In vivo analysis of the mechanisms of axon transport.
Principal Investigator: Catherine M Drerup
Abstract: DESCRIPTION (provided by applicant): In neurons, axonal transport of proteins and organelles to and from synapses is essential for formation and maintenance of neural connectivity. Impaired axon transport is thought to contribute to numerous neurodevelopmental and neurodegenerative disorders, including Alzheimer's Disease, Amyotrophic Lateral Sclerosis, and Charcot-Marie Tooth Disease. Despite the pervasiveness of these disorders, their underlying causes are still poorly understood, which has hindered the development of effective therapies This is at least partially due to the lack of a vertebrate model system in which to study this process in vivo and test potential therapeutics. I have developed zebrafish as an in vivo model for studying axon transport by 1) developing a novel imaging approach to visualize movement of fluorescently labeled cargo in an intact animal;and 2) participating in a forward genetic screen to isolate mutants with axonal transport defects. One of these mutant strains (rogue) has a phenotype typical of disruptions in axon transport, i.e. nerve truncation, nerve thinning and distal axonal swellings in long sensory axons. Live imaging revealed that rogue has reduced density and altered transport parameters of some actively transported cargos. Positional cloning identified the underlying genetic lesion in the gene encoding jnk interacting protein 3 (jip3). Previous studies in vitro revealed that Jip3 binds both the microtubule motor Kinesin-1 and axonal cargo. Jip3 has also been shown to modulate cJun N- terminal kinase (Jnk) activity in cell culture, which could potentially have downstream effects on the microtubule cytoskeleton and cargo-motor binding. However, which axonal cargos, if any, are directly Jip3- dependent and which of these Jip3-dependent molecular interactions regulate axonal transport during axon extension and synapse formation is not known. To address these questions, I will first use the live embryo imaging approach I developed to determine if microtubule dynamics and axon transport of specific cargos are disrupted in rogue. Second, I will determine if Jip3 interaction with Jnk and/or Kinesin-1 are necessary for proper regulation of the microtubule cytoskeleton or axonal transport of specific cargos, thus promoting axon extension and synapse formation. The proposed experiments will define the Jip3-dependent cellular and molecular processes which mediate axon transport in vivo. Long-term, the system I have developed can be used to analyze axon transport in vivo to fully understand how abnormalities in this process disrupt nervous system formation and function in normal and disease states. PUBLIC HEALTH RELEVANCE: The transport of proteins and organelles from the neuronal cell body to axon terminals and vice versa is critical both to maintain the health of the cell body and support the formation of functional nervous system connections. Defects in this process are associated with numerous developmental and neurodegenerative diseases such as Spinal Muscular Atrophy, Alzheimer's Disease, and Amyotrophic Lateral Sclerosis. The knowledge gained from these studies will advance our understanding of the basic mechanisms required for axonal transport in vivo. Additionally, they will establish zebrafish as a model system that can be used to investigate the function of genes associated with axonal diseases to determine if disease etiology lies in interruptions of this basic cellular process.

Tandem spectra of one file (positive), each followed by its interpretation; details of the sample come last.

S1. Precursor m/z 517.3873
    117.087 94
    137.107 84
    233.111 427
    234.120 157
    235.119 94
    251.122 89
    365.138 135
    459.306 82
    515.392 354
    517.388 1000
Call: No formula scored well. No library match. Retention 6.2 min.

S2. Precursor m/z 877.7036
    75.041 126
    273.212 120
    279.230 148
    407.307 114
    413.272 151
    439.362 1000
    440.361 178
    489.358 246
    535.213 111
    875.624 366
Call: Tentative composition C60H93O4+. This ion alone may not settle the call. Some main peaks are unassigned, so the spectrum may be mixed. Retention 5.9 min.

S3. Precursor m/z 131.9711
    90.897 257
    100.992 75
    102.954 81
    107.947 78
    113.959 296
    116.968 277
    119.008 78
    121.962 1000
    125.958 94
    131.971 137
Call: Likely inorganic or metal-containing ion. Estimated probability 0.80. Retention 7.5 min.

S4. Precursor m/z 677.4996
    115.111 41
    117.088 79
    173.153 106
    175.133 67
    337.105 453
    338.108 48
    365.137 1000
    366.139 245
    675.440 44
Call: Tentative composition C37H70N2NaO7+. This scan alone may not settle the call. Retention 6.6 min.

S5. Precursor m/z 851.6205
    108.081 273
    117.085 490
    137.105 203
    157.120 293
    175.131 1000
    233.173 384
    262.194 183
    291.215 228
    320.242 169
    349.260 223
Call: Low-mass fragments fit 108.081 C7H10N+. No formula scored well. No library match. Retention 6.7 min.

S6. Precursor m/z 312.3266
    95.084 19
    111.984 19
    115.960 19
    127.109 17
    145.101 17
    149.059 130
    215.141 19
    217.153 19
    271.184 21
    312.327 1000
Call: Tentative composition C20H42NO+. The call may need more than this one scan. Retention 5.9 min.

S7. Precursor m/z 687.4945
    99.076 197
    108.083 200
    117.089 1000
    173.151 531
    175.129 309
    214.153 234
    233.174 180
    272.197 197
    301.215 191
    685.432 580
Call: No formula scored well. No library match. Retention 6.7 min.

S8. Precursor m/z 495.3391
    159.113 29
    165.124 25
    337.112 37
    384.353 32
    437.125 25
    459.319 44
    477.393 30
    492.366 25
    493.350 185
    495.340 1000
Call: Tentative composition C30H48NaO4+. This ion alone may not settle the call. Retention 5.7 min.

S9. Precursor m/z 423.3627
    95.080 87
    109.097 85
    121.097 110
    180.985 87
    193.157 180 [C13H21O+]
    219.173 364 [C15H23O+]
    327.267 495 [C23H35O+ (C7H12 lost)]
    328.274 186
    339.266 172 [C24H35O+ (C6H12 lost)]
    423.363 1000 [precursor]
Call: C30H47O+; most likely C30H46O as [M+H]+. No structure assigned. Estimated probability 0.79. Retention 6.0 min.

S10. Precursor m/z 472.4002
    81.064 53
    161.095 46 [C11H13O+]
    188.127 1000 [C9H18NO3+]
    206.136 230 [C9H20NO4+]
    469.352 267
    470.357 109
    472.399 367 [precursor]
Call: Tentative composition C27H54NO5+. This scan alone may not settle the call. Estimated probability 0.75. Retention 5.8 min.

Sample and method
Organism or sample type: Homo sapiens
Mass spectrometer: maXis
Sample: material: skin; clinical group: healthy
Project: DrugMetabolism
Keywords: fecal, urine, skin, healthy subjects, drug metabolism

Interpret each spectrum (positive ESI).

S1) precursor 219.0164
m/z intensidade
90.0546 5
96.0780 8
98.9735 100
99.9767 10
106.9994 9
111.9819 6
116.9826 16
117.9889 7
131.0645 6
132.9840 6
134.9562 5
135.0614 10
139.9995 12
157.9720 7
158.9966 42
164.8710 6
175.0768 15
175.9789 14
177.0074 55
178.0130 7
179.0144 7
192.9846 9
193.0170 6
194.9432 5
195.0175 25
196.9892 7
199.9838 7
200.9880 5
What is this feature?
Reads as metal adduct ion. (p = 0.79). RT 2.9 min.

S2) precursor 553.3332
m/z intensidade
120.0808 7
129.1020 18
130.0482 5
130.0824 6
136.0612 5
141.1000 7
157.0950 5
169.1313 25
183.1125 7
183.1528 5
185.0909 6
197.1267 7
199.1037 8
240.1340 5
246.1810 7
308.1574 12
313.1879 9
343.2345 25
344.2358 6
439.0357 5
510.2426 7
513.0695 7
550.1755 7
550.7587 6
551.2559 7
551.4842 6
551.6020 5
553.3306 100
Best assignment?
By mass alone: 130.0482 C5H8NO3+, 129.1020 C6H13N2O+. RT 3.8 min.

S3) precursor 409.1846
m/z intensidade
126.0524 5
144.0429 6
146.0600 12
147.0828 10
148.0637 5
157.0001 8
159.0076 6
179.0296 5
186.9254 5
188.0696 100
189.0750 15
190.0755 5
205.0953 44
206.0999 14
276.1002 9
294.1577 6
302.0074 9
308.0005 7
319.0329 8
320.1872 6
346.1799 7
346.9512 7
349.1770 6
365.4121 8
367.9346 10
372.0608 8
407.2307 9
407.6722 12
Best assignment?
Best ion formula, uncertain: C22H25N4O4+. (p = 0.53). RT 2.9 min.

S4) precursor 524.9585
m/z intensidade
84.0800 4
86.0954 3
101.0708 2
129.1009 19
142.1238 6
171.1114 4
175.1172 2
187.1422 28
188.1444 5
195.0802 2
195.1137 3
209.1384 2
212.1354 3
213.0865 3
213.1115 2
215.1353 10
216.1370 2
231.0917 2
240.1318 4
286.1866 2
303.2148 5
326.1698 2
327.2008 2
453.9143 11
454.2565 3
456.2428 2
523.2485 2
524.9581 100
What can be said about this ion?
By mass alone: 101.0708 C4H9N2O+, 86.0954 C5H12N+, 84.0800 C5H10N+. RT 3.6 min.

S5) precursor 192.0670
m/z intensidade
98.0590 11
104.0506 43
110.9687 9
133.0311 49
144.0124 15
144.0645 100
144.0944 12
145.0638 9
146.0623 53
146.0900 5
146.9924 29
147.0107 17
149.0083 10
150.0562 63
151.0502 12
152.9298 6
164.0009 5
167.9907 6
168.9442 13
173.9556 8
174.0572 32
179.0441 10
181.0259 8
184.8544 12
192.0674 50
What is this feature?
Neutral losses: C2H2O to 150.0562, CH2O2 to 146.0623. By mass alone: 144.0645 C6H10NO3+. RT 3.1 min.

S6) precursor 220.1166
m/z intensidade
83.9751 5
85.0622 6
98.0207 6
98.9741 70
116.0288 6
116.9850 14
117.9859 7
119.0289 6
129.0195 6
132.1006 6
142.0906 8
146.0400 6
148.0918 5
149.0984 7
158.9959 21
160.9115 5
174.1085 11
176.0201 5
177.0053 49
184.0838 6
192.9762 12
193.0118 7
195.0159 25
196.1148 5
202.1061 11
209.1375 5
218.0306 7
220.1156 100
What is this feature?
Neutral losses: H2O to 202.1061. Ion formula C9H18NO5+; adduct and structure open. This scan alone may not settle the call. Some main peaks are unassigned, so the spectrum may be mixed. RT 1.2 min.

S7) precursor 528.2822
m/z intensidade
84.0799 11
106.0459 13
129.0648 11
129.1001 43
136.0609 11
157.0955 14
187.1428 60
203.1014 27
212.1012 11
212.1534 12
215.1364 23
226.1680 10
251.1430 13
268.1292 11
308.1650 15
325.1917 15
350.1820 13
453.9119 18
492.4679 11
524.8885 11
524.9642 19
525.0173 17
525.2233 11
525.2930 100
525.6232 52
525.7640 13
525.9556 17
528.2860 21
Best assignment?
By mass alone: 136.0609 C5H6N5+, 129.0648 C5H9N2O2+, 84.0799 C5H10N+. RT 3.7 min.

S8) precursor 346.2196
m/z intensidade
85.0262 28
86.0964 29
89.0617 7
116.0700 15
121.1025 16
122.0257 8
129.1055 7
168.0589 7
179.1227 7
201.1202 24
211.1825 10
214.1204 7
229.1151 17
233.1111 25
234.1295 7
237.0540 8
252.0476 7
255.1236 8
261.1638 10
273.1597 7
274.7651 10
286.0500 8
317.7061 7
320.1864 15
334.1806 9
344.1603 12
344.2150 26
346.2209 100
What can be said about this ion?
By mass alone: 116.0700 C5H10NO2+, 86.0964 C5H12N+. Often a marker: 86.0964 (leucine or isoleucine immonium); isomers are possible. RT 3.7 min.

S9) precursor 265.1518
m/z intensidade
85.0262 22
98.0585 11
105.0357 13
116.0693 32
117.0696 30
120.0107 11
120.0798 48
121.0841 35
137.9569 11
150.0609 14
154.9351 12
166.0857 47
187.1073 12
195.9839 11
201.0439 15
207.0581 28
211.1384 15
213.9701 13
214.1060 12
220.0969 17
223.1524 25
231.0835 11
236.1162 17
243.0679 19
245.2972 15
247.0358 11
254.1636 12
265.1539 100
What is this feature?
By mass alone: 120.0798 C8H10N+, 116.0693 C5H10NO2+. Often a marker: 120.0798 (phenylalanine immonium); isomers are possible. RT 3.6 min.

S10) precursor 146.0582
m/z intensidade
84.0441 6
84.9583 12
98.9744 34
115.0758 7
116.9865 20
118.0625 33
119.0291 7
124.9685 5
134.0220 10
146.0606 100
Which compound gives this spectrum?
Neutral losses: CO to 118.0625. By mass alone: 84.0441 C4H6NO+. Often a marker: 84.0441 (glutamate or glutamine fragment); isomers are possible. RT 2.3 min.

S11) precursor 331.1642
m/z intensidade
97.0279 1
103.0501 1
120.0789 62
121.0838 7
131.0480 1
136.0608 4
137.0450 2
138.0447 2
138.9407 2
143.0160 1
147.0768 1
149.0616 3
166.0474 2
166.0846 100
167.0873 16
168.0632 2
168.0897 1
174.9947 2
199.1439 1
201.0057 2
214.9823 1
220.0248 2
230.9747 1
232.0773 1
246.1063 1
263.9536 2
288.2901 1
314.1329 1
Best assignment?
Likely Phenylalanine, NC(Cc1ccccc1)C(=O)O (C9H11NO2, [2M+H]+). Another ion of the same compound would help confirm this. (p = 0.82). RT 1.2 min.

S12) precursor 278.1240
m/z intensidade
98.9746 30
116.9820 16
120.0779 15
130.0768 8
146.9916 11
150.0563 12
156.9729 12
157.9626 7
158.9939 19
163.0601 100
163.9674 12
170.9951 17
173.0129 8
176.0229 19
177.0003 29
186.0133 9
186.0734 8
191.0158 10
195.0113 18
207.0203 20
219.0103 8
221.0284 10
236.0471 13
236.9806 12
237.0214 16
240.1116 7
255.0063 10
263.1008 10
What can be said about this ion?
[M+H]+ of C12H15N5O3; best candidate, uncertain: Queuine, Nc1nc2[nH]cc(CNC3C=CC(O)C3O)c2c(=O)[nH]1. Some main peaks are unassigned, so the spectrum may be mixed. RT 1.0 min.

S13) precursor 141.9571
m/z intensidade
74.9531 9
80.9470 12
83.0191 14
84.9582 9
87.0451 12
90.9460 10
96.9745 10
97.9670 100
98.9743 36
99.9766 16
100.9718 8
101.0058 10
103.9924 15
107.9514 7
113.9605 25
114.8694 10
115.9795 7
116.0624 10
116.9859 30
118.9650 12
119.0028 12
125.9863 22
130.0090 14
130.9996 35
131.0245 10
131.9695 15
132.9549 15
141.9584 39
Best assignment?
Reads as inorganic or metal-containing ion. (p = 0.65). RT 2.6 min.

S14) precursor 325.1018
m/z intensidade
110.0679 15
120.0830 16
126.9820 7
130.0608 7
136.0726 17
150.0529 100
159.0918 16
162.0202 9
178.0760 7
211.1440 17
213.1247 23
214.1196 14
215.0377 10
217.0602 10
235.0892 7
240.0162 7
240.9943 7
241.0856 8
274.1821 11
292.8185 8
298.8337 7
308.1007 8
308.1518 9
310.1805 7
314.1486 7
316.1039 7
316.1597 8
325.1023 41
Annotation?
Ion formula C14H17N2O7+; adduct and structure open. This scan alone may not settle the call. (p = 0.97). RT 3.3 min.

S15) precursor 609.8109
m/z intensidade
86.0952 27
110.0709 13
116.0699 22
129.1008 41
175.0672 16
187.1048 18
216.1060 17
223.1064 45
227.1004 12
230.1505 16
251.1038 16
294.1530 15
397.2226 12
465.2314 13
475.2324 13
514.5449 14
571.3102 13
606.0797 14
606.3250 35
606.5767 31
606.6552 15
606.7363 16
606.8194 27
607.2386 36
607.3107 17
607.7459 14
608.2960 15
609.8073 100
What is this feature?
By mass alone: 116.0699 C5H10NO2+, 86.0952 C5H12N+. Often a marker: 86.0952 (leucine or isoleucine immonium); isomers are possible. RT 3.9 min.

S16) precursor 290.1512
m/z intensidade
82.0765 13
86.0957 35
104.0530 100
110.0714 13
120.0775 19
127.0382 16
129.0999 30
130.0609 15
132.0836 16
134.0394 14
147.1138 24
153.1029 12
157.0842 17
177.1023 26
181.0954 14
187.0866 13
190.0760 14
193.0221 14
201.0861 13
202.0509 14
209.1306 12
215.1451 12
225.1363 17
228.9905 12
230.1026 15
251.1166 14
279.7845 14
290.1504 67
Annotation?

Funding Period: 2011-05-01 - 2012-04-30
more information: NIH RePORT